As the government gears up to launch a national dental care program, the Canadian Life and Health Insurance Association (CLHIA) has warned that small businesses might not find it worthwhile to provide dental benefits to some employees.
With the Liberals set to spend $13 billion over the next five years to provide uninsured low- and middle-income Canadians with access to dental care, CLHIA has proposed a federal tax credit for small businesses as an incentive to keep their existing insurance plans in place.
The credit, which would be 35% of the cost of the dental plan, is expected to level the playing field with the advantages that larger employers get from offering dental coverage and provide “a bit of a positive inducement to keep employers offering these benefits,” said CLHIA president Stephen Frank via The Canadian Press.
CLHIA’s proposal follows warnings that the Canadian Dental Association had issued about the dental program. In February, the association representing over 18,000 Canadian dentists called on the government to be mindful that its plans do not disrupt existing private benefits.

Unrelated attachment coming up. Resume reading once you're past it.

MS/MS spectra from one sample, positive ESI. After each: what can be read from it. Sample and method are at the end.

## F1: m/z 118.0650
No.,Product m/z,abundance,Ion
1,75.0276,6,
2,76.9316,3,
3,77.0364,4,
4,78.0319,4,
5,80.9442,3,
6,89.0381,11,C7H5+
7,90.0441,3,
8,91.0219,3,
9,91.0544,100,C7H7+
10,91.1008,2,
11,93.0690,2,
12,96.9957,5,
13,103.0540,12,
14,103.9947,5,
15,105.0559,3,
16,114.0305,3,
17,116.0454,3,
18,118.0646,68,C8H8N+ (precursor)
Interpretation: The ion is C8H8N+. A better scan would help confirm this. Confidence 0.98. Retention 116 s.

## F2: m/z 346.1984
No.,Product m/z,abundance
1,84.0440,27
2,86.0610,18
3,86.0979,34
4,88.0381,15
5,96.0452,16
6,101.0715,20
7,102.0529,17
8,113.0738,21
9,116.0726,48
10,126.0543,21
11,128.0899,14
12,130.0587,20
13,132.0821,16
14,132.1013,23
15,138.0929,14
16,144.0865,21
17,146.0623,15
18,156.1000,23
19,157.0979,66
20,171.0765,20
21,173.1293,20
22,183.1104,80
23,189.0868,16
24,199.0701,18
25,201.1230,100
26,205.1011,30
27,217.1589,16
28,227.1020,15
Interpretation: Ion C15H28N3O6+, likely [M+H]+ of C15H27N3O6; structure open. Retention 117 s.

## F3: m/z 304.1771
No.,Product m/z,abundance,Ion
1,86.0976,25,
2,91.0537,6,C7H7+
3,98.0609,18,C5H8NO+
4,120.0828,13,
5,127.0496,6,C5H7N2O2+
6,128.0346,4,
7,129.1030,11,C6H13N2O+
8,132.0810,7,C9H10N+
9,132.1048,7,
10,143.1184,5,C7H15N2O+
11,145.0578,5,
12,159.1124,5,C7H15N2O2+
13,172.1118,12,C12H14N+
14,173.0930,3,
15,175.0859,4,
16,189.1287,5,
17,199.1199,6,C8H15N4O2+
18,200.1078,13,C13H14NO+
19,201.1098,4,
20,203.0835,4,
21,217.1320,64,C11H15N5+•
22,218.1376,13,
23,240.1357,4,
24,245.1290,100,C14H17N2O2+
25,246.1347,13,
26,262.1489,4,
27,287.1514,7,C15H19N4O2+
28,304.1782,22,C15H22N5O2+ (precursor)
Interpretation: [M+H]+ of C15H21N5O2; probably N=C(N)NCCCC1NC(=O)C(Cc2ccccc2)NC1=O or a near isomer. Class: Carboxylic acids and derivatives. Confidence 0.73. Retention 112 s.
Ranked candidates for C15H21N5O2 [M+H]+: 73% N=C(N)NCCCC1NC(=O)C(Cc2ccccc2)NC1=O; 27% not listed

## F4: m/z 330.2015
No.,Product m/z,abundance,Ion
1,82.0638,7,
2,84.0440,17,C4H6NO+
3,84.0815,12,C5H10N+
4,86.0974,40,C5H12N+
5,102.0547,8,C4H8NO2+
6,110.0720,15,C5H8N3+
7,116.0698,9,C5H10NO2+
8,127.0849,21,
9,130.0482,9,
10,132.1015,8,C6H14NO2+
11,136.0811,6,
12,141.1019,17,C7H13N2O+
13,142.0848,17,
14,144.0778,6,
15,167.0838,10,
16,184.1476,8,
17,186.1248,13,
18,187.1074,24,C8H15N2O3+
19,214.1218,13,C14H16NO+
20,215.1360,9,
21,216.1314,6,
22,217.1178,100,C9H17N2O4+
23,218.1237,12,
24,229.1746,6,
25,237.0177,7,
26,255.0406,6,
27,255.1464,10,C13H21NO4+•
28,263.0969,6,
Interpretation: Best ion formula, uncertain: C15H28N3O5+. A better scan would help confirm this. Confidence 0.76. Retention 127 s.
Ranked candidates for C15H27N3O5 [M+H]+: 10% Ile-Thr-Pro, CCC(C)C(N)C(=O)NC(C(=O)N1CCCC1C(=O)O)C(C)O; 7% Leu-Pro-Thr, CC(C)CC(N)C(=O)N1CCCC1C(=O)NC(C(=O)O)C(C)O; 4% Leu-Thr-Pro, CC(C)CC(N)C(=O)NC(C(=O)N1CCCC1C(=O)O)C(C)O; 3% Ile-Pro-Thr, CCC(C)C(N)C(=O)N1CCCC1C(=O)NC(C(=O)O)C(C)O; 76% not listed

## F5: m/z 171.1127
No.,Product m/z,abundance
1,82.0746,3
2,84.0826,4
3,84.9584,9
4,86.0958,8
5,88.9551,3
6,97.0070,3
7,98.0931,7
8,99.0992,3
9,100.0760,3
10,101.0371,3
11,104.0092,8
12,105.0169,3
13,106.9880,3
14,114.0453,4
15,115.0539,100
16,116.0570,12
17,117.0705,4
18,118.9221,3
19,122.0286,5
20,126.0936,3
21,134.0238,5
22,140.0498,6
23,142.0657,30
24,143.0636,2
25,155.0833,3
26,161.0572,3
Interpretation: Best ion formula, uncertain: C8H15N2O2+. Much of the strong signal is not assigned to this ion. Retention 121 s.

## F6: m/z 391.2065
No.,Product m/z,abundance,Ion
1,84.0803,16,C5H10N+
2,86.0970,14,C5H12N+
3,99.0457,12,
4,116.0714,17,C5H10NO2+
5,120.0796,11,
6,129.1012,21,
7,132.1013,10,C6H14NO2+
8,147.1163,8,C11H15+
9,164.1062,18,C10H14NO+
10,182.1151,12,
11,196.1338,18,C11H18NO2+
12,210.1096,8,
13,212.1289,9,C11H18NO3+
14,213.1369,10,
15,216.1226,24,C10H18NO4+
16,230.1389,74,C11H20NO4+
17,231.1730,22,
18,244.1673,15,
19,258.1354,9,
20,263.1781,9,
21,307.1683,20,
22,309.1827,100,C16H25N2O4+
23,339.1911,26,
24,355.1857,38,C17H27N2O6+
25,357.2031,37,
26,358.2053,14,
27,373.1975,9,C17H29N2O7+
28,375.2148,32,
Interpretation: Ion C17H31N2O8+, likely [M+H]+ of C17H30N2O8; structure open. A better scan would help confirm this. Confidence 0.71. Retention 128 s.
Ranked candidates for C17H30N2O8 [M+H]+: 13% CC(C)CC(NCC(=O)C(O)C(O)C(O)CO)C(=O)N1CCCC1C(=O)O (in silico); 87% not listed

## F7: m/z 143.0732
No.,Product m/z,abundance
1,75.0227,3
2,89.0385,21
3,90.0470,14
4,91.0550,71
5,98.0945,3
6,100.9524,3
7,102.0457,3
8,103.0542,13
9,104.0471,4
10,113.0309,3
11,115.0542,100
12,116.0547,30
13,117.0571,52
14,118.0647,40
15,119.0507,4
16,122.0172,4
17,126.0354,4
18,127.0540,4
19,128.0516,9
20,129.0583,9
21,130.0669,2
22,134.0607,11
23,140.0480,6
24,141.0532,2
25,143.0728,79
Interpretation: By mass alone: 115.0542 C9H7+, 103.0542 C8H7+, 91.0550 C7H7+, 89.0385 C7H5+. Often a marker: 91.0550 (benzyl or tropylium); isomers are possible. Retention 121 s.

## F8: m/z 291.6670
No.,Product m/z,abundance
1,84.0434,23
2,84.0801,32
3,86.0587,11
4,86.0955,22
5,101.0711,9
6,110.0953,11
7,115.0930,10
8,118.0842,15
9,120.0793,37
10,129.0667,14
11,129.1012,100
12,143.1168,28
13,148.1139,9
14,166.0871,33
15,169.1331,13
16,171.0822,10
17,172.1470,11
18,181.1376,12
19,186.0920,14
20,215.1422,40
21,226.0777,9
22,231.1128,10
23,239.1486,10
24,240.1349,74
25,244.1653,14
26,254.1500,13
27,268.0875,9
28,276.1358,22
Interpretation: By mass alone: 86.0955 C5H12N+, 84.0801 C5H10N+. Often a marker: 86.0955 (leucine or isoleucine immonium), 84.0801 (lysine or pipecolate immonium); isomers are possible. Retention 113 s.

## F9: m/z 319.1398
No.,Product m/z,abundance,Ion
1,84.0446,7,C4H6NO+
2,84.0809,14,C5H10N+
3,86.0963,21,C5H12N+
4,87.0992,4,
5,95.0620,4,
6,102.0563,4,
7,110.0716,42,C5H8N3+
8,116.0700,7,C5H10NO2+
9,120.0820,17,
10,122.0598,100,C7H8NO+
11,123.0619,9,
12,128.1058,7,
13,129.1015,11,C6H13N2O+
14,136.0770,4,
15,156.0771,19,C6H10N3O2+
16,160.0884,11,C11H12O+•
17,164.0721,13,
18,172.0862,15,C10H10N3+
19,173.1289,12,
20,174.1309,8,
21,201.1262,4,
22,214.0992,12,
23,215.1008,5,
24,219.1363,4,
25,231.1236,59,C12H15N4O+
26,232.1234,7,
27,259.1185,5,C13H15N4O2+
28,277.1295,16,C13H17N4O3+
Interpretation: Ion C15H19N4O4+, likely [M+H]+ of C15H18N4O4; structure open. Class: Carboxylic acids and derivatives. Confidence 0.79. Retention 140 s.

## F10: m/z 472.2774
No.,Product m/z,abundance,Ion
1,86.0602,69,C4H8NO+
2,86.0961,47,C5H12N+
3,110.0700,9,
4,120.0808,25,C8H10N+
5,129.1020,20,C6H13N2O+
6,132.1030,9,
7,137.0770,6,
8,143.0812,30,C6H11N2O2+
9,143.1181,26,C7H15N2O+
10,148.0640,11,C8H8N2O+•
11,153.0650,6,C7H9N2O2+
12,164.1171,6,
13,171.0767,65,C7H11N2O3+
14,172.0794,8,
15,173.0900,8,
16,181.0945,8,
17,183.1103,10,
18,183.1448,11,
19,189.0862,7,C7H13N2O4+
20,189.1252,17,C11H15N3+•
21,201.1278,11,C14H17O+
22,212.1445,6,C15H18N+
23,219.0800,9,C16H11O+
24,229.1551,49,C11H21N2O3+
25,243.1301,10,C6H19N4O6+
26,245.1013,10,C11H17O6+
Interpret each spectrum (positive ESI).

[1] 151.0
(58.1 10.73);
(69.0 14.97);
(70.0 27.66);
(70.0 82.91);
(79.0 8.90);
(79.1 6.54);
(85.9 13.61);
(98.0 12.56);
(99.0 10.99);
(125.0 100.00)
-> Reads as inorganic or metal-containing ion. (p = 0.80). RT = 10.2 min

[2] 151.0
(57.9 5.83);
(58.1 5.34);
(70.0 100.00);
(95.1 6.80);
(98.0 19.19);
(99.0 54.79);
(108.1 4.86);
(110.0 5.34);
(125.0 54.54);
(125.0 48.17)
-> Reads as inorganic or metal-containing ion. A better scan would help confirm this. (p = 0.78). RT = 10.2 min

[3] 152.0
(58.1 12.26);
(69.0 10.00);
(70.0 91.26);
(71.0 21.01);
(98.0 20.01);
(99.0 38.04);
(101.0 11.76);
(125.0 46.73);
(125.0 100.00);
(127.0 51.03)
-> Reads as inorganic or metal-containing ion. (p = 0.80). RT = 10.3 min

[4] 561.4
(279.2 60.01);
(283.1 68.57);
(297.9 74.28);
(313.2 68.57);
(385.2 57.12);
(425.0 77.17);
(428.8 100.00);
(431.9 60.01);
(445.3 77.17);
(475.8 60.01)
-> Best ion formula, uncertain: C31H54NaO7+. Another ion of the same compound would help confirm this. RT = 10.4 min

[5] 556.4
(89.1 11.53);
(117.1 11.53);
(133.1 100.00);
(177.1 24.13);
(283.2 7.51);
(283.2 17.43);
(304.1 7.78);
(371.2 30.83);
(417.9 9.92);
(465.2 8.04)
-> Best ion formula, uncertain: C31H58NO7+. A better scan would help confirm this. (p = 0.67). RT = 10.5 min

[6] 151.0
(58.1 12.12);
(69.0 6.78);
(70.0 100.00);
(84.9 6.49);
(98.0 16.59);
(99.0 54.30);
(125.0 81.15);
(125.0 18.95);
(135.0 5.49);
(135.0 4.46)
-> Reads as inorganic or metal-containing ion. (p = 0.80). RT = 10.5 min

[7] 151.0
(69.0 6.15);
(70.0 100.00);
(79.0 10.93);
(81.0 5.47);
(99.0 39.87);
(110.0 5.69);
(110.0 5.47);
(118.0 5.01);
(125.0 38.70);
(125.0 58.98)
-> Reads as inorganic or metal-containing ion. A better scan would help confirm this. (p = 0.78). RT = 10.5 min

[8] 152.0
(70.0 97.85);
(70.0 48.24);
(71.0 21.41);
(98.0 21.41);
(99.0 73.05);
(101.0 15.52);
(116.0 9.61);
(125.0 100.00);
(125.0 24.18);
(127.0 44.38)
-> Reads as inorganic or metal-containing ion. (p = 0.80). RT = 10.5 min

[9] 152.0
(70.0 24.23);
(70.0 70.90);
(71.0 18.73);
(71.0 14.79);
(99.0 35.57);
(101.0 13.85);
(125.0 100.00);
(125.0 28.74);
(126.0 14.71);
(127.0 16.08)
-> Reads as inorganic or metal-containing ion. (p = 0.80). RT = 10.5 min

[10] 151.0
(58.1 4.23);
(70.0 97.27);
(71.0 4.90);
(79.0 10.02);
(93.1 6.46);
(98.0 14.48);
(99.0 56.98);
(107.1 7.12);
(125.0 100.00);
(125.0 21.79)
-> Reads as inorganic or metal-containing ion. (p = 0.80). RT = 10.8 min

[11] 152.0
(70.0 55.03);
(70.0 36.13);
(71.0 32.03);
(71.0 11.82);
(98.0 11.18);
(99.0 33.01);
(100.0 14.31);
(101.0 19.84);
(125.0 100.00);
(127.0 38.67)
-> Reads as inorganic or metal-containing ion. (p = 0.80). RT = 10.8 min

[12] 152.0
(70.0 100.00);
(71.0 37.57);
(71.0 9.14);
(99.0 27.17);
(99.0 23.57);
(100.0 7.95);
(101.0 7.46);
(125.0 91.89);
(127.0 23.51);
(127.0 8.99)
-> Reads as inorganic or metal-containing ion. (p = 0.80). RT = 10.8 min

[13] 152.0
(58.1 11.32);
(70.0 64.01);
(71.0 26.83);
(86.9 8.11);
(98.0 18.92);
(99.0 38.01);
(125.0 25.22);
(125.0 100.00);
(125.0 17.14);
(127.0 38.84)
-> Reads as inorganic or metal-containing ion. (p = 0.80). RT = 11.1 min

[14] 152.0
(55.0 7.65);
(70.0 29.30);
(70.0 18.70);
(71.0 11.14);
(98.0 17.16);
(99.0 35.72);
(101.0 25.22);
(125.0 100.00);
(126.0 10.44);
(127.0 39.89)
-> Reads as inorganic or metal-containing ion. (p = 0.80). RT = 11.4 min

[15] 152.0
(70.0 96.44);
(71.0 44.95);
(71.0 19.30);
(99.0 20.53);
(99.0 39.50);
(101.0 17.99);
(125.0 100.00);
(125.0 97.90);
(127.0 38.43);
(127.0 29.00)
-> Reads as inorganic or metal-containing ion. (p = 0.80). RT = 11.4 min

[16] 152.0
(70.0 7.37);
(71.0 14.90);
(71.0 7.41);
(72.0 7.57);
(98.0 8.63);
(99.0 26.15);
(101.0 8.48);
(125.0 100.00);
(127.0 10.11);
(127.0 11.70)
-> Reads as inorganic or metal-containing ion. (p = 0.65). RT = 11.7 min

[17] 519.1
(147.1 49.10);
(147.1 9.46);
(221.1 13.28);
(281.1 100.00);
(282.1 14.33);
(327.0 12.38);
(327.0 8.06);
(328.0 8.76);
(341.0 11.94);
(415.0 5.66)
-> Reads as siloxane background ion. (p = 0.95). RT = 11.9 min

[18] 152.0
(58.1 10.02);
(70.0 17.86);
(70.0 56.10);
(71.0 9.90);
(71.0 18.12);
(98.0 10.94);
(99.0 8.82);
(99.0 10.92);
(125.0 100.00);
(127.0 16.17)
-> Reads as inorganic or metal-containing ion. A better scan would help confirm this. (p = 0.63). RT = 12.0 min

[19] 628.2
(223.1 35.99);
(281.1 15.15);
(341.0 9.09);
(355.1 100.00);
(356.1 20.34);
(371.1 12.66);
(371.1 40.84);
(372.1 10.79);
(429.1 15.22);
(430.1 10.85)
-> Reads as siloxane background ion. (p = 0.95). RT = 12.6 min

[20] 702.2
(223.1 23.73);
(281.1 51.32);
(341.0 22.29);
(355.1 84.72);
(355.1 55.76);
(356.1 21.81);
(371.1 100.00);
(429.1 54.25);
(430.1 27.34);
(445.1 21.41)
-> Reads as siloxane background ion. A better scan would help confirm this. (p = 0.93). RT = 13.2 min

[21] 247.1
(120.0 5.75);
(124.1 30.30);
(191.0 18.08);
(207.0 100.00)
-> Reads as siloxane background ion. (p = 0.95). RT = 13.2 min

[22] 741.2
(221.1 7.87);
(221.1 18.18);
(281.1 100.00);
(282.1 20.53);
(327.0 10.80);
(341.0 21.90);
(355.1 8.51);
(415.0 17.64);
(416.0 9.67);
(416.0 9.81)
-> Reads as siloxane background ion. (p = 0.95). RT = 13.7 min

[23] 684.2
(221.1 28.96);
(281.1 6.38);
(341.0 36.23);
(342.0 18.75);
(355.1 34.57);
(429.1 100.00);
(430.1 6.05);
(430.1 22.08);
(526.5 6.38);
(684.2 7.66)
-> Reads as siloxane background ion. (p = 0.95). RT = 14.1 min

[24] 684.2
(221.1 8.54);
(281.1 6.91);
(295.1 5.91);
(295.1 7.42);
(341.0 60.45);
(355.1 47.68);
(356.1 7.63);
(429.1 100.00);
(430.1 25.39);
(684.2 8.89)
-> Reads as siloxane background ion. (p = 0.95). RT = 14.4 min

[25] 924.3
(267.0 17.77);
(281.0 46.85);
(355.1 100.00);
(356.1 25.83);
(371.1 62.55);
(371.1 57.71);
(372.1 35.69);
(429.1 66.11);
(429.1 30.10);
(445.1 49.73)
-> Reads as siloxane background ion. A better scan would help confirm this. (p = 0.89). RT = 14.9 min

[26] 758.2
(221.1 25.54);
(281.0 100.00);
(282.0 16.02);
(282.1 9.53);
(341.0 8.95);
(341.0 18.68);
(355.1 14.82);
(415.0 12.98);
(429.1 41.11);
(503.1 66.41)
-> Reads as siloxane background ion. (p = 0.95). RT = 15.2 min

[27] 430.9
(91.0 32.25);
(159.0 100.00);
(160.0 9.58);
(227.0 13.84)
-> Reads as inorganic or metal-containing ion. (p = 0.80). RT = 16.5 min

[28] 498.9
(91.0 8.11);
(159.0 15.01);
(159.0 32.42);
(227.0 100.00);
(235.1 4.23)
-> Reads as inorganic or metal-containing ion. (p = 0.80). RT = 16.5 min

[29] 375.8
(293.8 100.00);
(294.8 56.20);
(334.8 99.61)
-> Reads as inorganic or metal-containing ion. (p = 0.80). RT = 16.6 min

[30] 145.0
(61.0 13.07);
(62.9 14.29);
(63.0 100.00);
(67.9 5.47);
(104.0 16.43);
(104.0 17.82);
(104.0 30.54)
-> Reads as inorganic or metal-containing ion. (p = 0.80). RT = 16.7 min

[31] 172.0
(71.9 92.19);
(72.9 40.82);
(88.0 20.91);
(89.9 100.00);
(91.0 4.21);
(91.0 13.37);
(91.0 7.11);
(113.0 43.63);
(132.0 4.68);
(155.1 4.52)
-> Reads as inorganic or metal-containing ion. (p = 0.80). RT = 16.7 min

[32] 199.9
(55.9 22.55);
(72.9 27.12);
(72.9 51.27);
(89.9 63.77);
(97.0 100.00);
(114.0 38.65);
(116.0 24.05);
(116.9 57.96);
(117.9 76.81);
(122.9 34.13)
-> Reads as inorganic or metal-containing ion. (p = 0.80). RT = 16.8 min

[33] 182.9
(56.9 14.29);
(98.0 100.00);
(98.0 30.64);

Echoing these concerns, CLHIA warned that a “widespread off-loading of dental coverage from employers to the public sector” as a result of the program must be avoided.
“A shift of any significant amount of private sector investment in dental care would quickly overwhelm government budgetary envelopes,” a statement from CLHIA said.
Responding to CLHIA’s concerns, NDP health critic Don Davies told the Canadian Press that he has not yet seen evidence to suggest that this is going to be a serious problem.
“We’ll be able to, once it’s in place, take a look with real data and experience and see what happens,” Davies said.
Canada's dental care program is scheduled to launch at the end of the year for qualifying people under the age of 18, seniors, and people with disabilities, with full implementation set for 2025.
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